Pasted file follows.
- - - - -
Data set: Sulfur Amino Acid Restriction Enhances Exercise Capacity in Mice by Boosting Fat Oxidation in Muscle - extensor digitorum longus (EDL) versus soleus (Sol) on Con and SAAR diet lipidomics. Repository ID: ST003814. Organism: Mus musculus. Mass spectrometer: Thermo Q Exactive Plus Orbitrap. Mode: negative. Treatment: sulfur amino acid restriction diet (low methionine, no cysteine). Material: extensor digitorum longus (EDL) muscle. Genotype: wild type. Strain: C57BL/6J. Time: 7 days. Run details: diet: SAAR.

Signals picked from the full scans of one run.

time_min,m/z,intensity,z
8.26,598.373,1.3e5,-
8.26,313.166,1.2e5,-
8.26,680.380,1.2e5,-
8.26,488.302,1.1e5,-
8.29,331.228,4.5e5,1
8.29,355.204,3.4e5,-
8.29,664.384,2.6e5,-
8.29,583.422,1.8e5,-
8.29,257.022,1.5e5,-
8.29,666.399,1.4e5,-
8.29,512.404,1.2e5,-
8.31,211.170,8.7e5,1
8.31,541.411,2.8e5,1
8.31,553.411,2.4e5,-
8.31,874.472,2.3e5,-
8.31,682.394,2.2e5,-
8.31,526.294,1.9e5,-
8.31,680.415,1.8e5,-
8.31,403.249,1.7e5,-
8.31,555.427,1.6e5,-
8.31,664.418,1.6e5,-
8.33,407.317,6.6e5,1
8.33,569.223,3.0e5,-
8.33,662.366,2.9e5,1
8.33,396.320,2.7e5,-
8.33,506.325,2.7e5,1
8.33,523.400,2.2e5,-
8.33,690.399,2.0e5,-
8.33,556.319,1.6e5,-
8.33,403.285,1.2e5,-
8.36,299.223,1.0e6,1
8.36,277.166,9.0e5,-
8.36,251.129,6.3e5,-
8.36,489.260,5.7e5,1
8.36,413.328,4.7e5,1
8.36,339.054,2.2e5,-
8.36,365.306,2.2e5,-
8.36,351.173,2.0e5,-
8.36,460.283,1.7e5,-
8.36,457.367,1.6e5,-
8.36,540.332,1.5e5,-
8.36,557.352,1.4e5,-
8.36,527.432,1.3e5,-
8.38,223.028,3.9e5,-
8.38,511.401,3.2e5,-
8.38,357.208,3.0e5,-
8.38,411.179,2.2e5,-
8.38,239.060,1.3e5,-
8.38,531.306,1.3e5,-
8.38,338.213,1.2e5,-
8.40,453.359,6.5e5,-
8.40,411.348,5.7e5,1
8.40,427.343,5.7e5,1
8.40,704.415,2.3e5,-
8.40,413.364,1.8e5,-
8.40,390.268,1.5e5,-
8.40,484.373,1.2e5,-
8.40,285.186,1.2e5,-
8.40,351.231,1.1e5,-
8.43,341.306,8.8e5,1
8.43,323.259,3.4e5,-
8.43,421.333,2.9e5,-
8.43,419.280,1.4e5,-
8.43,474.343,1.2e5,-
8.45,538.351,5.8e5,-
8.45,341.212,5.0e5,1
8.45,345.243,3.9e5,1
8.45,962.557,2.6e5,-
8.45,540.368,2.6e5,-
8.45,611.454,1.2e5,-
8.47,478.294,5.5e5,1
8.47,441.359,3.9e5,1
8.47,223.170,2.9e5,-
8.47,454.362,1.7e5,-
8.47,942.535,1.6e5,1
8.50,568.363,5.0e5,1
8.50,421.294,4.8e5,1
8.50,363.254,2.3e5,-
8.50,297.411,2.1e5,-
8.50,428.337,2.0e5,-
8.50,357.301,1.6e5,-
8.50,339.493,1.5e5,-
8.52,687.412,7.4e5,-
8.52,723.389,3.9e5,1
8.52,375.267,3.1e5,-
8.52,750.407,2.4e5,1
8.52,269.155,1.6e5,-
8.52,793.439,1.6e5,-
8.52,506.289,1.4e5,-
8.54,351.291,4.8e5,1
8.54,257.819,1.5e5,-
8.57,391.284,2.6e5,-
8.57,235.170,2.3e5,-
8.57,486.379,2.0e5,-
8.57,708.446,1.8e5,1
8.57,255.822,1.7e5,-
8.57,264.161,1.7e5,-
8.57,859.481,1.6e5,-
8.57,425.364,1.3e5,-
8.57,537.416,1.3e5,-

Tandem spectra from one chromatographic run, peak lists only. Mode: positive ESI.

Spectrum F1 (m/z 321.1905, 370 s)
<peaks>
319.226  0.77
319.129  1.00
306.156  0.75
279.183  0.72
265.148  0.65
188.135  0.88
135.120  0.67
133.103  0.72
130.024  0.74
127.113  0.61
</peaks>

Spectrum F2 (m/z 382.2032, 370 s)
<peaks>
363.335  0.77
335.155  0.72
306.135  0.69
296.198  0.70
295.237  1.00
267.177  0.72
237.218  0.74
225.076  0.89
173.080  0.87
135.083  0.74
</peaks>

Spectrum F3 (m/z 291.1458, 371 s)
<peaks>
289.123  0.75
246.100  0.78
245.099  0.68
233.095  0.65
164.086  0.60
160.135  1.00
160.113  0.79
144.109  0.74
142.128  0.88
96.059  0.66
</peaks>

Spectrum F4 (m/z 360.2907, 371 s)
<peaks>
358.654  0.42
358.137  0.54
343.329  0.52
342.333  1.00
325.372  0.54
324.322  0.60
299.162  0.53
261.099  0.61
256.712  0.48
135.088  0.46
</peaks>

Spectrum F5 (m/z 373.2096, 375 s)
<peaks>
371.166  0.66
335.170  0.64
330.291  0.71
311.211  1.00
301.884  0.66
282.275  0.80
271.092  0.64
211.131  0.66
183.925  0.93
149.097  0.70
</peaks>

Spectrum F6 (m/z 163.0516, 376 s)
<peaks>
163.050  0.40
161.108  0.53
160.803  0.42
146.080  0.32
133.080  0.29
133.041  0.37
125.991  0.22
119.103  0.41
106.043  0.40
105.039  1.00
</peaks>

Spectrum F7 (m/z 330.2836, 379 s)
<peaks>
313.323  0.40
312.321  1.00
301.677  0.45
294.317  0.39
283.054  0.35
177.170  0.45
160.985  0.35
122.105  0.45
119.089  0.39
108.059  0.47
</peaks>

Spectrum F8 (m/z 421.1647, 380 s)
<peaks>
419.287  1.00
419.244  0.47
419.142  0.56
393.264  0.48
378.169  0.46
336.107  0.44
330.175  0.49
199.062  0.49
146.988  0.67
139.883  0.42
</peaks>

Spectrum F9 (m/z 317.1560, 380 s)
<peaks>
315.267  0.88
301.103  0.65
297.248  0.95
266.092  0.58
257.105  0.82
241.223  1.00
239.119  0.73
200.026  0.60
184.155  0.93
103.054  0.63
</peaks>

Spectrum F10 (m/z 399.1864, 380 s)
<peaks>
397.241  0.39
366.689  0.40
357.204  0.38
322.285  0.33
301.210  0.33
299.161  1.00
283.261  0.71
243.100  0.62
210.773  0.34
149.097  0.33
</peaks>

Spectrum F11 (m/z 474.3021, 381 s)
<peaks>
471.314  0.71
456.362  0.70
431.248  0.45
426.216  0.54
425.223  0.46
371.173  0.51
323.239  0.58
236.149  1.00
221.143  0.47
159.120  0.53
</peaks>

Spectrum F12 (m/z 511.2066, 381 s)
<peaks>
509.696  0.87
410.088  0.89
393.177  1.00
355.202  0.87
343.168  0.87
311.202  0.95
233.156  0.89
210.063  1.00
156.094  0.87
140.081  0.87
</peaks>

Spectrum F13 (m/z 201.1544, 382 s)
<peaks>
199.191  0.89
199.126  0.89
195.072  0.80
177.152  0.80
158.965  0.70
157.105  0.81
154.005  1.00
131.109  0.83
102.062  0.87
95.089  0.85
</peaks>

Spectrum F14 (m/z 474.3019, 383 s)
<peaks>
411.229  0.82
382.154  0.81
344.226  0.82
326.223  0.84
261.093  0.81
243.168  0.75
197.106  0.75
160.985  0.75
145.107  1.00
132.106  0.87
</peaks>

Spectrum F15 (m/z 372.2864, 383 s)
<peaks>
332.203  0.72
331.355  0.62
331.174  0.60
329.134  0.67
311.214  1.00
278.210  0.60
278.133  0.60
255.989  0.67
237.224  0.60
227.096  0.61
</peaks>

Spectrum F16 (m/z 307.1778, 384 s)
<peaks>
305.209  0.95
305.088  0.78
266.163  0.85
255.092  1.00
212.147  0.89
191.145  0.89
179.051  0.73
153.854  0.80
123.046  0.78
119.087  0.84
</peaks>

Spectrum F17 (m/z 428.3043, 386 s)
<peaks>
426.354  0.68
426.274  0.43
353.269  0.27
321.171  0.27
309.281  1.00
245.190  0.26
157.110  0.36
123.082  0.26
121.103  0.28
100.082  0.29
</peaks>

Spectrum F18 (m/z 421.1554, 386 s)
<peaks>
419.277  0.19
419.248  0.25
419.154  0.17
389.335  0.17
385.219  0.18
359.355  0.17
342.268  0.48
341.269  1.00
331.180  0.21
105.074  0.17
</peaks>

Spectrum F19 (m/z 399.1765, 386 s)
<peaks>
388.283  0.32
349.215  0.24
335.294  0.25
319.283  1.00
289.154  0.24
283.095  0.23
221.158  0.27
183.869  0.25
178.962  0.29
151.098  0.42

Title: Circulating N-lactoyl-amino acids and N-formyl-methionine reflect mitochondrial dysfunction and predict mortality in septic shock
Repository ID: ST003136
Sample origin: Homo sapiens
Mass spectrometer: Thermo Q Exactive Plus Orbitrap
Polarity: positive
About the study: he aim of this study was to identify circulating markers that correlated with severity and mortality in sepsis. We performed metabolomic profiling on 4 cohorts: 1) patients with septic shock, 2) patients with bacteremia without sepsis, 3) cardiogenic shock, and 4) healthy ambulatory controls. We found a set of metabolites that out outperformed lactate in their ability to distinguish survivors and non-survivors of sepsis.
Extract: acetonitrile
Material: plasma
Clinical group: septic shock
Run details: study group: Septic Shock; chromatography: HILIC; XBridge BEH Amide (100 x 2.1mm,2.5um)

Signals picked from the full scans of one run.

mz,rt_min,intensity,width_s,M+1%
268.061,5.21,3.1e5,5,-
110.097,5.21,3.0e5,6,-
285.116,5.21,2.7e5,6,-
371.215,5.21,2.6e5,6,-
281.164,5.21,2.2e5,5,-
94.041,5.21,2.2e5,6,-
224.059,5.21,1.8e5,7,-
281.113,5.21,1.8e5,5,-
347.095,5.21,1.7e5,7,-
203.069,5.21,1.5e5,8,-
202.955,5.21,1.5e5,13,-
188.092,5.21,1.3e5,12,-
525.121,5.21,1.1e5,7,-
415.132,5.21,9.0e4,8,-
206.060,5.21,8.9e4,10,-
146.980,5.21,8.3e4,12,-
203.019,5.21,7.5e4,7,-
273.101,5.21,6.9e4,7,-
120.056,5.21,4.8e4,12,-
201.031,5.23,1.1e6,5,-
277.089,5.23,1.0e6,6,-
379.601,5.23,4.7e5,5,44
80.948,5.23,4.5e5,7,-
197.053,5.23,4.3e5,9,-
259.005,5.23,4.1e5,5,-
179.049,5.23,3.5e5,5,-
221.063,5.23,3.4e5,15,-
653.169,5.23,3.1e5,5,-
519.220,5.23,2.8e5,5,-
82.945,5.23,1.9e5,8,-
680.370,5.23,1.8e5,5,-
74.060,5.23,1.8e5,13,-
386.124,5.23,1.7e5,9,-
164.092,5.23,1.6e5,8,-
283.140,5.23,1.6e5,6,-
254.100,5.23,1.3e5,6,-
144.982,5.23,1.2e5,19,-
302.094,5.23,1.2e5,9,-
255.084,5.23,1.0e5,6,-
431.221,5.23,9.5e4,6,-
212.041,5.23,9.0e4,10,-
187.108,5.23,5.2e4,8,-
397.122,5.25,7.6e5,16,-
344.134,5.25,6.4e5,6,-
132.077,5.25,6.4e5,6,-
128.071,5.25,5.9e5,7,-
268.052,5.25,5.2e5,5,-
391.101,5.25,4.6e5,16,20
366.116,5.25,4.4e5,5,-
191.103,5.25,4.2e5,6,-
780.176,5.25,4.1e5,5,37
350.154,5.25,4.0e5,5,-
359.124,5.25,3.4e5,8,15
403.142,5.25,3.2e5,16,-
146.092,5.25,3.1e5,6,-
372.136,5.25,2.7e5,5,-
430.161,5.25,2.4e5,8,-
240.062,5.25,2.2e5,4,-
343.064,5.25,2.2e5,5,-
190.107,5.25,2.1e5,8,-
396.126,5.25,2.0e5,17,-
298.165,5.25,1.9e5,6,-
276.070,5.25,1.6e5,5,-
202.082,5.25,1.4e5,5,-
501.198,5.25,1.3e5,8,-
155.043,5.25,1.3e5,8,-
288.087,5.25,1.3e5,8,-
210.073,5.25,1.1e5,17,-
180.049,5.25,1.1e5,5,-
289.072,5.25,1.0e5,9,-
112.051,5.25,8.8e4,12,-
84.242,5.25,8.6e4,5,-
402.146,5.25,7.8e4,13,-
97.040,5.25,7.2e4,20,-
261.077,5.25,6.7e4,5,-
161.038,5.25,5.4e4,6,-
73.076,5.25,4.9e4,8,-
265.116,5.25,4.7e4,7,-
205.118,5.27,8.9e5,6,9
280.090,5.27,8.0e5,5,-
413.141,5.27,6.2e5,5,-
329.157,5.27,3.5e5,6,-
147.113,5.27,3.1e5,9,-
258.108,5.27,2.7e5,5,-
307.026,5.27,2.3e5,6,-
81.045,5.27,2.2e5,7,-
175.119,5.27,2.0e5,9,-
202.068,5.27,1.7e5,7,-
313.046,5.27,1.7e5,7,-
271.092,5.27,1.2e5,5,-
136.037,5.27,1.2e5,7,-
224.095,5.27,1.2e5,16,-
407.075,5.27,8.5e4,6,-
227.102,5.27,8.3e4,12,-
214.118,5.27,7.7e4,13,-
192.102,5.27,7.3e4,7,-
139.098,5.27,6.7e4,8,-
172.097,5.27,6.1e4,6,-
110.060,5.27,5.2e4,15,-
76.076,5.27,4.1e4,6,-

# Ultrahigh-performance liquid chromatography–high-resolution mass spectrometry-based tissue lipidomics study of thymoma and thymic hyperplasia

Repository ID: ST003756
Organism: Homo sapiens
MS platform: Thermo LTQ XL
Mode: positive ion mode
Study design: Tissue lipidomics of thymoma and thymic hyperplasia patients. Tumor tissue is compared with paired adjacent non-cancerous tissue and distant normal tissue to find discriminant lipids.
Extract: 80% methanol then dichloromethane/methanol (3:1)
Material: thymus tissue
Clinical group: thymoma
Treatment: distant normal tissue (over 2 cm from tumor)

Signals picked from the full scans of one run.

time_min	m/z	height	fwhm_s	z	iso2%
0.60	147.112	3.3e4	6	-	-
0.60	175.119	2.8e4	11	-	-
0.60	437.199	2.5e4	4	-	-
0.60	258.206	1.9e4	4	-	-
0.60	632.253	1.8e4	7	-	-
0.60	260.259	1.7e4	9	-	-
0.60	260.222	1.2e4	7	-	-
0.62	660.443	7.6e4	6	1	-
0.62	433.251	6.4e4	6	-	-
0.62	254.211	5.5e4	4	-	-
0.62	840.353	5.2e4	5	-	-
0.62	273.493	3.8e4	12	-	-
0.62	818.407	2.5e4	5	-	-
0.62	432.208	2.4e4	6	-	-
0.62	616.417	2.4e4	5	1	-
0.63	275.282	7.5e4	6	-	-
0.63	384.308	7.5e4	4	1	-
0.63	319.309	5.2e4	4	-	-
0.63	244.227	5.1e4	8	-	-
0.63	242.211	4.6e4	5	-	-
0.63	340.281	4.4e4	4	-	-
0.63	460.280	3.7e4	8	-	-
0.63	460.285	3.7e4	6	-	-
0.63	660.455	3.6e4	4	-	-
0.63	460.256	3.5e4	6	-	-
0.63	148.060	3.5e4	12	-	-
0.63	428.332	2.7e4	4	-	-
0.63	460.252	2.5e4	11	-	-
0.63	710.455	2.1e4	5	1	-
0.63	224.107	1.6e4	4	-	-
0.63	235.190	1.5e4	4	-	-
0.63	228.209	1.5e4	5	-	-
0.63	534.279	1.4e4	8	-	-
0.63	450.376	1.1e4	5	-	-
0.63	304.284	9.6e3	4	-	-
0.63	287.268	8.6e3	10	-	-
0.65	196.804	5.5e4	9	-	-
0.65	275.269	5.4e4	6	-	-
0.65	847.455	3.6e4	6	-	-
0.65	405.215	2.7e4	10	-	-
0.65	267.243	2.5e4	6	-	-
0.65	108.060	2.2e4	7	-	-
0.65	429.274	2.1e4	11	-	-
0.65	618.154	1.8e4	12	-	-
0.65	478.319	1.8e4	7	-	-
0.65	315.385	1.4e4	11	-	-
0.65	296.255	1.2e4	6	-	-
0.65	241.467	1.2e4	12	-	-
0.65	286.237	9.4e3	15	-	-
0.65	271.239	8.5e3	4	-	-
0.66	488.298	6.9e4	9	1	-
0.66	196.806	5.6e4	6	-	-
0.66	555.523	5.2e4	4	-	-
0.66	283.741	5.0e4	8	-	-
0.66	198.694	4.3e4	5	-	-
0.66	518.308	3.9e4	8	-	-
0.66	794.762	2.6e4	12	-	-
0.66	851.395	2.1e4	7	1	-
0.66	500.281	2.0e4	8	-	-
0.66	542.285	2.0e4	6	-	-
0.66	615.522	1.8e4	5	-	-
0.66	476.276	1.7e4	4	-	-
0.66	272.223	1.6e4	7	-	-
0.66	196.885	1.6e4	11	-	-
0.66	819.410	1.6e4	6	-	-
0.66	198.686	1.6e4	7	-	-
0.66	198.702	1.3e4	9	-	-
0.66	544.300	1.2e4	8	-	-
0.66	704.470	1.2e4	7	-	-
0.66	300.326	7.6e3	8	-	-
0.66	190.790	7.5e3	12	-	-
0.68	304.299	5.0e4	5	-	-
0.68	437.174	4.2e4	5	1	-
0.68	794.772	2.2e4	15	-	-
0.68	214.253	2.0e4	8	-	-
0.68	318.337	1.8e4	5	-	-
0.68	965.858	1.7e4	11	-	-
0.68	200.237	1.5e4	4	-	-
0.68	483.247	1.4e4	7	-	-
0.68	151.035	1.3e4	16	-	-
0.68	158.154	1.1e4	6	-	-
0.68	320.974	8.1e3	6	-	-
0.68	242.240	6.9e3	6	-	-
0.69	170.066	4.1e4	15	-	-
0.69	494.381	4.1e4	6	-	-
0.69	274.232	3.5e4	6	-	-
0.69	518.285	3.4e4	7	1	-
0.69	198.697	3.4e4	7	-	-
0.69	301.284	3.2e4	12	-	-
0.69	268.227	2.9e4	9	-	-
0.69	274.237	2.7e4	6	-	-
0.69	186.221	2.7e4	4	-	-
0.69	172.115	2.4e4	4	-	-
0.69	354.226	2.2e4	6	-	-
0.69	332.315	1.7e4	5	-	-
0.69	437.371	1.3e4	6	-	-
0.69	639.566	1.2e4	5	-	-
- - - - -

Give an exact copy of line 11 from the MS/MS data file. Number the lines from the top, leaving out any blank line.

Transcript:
8.29,583.422,1.8e5,-